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  1. #1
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    Bofors No. 12 primer adapter maker codes?

    The No. 12 primer adapter was used so that the smaller No. 12 primer could be used on earlier Mk I and Mk II 40mm Bofors cases that were designed for the larger No. 18 primer. The Mk I case had to have the primer pocket machined out to accept the adapter and were then designated Mk I*. Cases of new manufacture with this modification were designated Mk II. Mk I* or Mk II cases could accept either a No. 18 primer or a No. 12 with an adapter.


    Pictured are a Canadian AG (Aluminium Goods Co. Ltd) case and a British EB (Earle, Bourne & Co. Ltd) case fitted with the adapter and No. 12 primers. Interesting to note that the Canadian primer is a Mk IV. I don’t know the Canadian maker C/C of the primer and adapter. The EB case has been repaired or modified by LNE which I think is London & North Eastern Railway workshops and has been reused/refilled. If the case was modified, I don’t know what it was as it’s already a Mk II case, but now it appears to be a Mk II “dot” case.


    But what intrigues me are the maker codes of the adapter and primer on the EB case - these appear to be “M.O” and “MJ” - which are also the codes for Australian WW2 munitions factories. MO is Maribyrnong Ordnance factory and MJ was Hendon, SA. Unfortunately MO mainly made artillery guns and Hendon was No. 4 small arms ammunition factory, so manufacture of these components at those factories is most unlikely. What further throws a spanner in the works is that the primer was filled at CY Chorley, a British filling station. Given that the EB case was found and most probably used in Australia, I found that use of these maker monograms is a strange coincidence.

    Does anybody know the British makers of these components?

    Thanks, Graeme

    1a.jpg2.jpg3.jpg4.jpg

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    bdgreen (27th January 2018)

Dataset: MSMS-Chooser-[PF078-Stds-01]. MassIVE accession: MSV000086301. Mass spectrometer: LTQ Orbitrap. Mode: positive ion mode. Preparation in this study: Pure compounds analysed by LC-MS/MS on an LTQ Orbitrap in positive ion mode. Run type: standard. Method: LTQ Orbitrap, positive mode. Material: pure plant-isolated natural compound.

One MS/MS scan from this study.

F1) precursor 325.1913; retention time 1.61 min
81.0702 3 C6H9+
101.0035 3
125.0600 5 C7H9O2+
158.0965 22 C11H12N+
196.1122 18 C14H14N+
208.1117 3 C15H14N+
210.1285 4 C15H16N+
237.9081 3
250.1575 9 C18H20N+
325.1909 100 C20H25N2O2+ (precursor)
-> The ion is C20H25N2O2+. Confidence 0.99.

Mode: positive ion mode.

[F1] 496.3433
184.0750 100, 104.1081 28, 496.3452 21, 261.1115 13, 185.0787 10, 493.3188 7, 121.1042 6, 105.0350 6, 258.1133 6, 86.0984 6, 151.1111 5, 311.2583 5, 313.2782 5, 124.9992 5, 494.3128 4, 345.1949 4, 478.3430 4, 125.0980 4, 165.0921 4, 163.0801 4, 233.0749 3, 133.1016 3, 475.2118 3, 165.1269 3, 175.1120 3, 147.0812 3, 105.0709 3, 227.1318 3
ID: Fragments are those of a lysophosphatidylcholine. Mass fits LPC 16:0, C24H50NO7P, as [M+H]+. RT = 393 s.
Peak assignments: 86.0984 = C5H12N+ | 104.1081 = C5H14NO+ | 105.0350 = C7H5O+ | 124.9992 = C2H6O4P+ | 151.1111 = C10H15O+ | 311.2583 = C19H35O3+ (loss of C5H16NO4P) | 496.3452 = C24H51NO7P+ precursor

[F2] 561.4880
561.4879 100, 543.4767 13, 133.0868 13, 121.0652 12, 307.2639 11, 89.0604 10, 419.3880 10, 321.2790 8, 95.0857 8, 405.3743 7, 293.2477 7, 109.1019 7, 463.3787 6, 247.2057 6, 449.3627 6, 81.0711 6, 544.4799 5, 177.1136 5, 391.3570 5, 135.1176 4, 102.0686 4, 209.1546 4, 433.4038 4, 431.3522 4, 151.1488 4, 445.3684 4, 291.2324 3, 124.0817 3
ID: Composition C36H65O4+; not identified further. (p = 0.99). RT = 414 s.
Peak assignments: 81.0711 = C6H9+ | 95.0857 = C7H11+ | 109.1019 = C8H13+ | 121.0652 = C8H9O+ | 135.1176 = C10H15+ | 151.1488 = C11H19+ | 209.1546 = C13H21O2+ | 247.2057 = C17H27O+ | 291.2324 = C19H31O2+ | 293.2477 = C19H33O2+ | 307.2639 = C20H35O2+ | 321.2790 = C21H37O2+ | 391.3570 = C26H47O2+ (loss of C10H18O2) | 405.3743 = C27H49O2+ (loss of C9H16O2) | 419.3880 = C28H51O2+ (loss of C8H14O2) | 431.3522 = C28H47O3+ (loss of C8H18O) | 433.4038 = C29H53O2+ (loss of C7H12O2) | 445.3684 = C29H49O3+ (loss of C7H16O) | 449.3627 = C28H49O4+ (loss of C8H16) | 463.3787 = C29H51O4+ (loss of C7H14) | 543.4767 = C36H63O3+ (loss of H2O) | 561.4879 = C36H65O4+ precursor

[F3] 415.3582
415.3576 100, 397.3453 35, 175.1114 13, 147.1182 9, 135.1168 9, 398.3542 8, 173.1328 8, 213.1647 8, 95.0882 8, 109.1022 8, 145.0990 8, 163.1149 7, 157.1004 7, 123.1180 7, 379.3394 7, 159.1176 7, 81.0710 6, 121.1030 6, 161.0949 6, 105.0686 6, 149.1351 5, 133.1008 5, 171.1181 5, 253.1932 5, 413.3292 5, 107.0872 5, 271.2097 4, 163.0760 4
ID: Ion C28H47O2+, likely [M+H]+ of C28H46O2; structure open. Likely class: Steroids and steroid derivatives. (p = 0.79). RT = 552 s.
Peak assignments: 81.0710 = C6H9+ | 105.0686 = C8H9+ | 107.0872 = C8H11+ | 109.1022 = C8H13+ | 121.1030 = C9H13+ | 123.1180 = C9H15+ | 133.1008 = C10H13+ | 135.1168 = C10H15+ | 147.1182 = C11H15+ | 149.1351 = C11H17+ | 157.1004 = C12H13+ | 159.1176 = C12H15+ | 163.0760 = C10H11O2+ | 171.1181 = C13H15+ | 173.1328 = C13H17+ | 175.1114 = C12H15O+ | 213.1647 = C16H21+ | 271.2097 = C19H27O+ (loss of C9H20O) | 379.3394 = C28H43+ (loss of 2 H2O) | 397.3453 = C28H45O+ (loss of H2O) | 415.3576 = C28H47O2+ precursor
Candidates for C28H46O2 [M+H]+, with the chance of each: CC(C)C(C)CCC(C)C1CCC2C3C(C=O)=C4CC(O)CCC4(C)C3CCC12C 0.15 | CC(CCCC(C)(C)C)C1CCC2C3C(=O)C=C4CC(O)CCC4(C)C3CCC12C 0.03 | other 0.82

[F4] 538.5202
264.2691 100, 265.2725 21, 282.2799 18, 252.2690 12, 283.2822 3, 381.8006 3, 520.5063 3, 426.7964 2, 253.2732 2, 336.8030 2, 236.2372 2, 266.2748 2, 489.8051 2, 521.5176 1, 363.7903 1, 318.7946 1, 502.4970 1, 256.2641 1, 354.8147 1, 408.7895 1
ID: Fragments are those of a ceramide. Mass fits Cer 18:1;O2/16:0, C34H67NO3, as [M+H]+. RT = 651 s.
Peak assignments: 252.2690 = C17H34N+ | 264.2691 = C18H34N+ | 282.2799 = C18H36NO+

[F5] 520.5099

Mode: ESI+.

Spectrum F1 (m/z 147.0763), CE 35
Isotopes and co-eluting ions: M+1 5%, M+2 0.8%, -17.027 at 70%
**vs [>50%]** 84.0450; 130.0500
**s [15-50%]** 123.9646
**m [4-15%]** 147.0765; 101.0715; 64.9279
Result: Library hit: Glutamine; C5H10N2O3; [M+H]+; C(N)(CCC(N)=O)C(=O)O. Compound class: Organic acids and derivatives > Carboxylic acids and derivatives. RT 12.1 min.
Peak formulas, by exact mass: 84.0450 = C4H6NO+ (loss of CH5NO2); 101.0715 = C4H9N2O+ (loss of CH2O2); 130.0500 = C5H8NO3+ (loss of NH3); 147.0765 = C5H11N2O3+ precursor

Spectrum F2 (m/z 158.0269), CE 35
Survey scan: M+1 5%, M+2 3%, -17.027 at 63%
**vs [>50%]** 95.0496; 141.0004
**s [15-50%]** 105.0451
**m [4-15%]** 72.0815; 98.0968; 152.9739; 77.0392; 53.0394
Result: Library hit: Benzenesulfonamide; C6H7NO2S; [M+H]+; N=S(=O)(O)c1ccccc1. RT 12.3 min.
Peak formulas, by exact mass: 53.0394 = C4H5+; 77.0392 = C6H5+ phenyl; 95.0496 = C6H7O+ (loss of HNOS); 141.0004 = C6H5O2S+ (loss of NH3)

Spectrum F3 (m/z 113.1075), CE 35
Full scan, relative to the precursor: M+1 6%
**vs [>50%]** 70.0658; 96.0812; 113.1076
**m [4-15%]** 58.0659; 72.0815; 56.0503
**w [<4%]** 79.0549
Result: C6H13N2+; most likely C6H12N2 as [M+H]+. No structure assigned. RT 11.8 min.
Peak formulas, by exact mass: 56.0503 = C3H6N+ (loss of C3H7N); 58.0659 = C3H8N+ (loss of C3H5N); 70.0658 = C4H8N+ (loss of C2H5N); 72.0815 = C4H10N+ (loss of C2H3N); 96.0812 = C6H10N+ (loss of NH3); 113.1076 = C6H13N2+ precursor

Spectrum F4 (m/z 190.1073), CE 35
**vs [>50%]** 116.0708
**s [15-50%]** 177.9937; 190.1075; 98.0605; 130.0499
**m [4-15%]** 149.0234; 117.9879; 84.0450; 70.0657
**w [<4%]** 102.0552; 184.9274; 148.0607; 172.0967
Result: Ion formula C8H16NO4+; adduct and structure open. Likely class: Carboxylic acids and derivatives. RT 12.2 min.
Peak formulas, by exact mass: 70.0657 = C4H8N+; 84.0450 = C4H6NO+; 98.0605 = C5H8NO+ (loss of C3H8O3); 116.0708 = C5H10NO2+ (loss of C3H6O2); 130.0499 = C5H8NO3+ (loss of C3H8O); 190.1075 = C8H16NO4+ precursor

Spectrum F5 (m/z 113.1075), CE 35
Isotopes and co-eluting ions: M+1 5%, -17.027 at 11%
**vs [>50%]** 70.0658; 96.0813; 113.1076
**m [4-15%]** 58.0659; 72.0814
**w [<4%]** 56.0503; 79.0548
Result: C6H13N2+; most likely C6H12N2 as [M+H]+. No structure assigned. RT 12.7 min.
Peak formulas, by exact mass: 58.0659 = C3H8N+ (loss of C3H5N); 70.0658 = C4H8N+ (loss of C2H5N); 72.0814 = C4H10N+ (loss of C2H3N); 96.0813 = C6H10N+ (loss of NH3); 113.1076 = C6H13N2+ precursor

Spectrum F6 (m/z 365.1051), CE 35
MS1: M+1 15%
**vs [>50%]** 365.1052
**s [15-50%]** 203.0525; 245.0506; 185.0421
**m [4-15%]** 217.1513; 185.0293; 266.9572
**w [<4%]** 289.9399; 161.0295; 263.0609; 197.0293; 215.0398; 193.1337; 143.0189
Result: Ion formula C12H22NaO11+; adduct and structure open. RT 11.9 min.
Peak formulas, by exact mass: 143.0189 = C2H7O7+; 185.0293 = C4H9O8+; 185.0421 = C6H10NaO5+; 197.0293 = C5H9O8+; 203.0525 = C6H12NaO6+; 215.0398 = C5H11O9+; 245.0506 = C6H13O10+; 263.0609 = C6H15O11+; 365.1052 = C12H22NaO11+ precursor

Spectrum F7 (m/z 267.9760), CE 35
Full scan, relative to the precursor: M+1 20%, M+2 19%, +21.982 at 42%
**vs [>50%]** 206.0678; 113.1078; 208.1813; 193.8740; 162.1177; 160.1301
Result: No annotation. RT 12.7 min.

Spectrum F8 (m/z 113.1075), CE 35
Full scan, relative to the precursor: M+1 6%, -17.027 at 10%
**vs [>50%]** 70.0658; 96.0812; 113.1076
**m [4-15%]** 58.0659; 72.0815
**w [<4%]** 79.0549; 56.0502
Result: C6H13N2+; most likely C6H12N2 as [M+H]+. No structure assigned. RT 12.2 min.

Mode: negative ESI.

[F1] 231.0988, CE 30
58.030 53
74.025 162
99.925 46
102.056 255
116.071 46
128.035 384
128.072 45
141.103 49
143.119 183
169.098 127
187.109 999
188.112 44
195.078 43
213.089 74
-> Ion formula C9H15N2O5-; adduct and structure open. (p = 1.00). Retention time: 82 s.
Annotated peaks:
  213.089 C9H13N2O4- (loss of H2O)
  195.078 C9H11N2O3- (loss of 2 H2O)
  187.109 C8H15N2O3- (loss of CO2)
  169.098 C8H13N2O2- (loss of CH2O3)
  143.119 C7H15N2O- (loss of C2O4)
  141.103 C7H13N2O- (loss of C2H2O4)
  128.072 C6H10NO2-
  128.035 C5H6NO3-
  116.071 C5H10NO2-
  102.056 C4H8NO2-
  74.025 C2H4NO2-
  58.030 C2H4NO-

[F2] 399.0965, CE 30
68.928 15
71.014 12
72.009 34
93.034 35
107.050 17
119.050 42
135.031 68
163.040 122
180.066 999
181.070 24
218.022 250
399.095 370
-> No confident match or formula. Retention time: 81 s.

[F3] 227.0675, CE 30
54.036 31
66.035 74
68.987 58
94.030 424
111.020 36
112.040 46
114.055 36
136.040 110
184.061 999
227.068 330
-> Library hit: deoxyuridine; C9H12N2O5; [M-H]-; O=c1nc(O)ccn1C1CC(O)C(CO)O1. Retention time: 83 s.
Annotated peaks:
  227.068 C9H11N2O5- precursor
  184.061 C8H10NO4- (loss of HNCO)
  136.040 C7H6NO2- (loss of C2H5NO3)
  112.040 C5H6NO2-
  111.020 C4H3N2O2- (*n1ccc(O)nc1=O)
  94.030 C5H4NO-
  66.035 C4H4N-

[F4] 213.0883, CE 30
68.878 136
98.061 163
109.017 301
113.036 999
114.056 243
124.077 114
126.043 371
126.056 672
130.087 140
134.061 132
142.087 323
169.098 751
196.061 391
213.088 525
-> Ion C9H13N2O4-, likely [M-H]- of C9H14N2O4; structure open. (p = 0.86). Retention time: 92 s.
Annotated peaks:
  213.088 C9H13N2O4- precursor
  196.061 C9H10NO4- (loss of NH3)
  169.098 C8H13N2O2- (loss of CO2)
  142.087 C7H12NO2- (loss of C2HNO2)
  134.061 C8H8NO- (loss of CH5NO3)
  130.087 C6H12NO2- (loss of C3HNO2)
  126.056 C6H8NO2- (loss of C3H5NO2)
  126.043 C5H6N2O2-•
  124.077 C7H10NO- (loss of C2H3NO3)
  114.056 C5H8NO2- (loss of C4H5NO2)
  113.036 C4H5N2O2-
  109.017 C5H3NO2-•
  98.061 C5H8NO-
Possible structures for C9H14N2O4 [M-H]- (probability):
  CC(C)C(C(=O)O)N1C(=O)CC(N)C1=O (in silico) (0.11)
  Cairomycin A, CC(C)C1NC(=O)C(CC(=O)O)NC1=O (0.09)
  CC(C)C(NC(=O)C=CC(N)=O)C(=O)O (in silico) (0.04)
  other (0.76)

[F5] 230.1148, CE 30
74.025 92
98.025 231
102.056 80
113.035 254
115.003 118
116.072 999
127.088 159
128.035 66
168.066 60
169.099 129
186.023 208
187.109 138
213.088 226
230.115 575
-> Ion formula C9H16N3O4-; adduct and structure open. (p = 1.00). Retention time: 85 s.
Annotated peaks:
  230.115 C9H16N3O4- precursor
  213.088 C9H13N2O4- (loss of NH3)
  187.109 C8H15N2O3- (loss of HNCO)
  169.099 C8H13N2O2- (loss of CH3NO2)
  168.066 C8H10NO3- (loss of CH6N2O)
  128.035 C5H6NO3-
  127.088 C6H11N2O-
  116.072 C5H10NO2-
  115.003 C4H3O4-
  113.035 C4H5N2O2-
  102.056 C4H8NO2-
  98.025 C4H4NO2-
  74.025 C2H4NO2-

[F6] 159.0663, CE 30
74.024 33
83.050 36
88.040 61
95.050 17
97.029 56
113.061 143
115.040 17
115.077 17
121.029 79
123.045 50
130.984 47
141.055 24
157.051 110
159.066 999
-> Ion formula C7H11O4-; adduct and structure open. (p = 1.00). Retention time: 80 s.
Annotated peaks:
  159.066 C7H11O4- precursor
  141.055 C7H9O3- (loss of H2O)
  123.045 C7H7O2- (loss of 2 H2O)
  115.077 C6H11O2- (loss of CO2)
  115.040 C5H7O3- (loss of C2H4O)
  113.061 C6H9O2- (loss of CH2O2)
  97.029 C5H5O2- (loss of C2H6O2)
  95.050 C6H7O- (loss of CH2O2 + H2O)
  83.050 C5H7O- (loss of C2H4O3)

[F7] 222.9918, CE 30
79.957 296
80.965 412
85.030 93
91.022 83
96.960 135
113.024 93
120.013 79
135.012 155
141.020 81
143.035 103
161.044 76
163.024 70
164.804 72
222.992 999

3. #2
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    The maker of the adapter, MO, is Marshall Osborne and Co. Ltd, Birmingham; the maker of the primer, G/N, is D Gilson and Co. Ltd, London. I can't find MJ - maybe from its position it is an inspection stamp.



    Tom.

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    Darkman (26th January 2018)

  5. #3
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    3MJ is the 'Series of empty lot number' The 3 denotes 1943, MJ represents Lots 2831 - 2840. This was a wartime practice.


    Letters AA represent Lots 1 - 10
    Letters AB represent Lots 11 - 20, etc.
    (The letter I was not used)

    TimG

    P.S.

    C/C is Crane Ltd., Toronto, Ontario. Originally a manufacturer of plumbing fittings, now greatly diversified.
    Last edited by TimG; 26th January 2018 at 08:08 PM.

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    Darkman (26th January 2018)

  7. #4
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    Thanks guys. Positively clears that up!

  8. #5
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    I quite like the 40mm Mk.1 and Mk.2 cases with the adapter.
    These are some of the ones in my collection. The other ones are mostly marked M.O. as well as this B:

    B40.jpg
    B?

    R&G.jpg
    R&G 7/42

    FIN.jpg
    FIN

    fmc.jpg
    FMC, this case has been reworked two times.

    40mmno11x.jpg
    And I have a 40mm Mk.II* case as well. Does anyone know the meaning of this * on Mk.II cases?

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    Darkman (11th February 2018)

  10. #6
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    B - This may well be Bryce Ltd., of Hackbridge.
    R & C - Reeves & Co., Ltd., Birmingham.
    FIN - B. Finch & Co., Barkingside.
    FMC - Flaherty Manufacturing Co., Hamilton, Ontario, Canada or Ford Manufacturing Co., Geelong, Victoria, Australia. The first is more likely.
    An asterisk generally denotes a modification.
    The first and last case are unusual it that the "II" has been stamped in Arabic, not Roman numerals.

    TimG
    Last edited by TimG; 10th February 2018 at 08:01 PM.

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    Darkman (11th February 2018), Stuka (11th February 2018)

  12. #7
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    I've never seen a Mk II * case. I don't know what this means.

 

 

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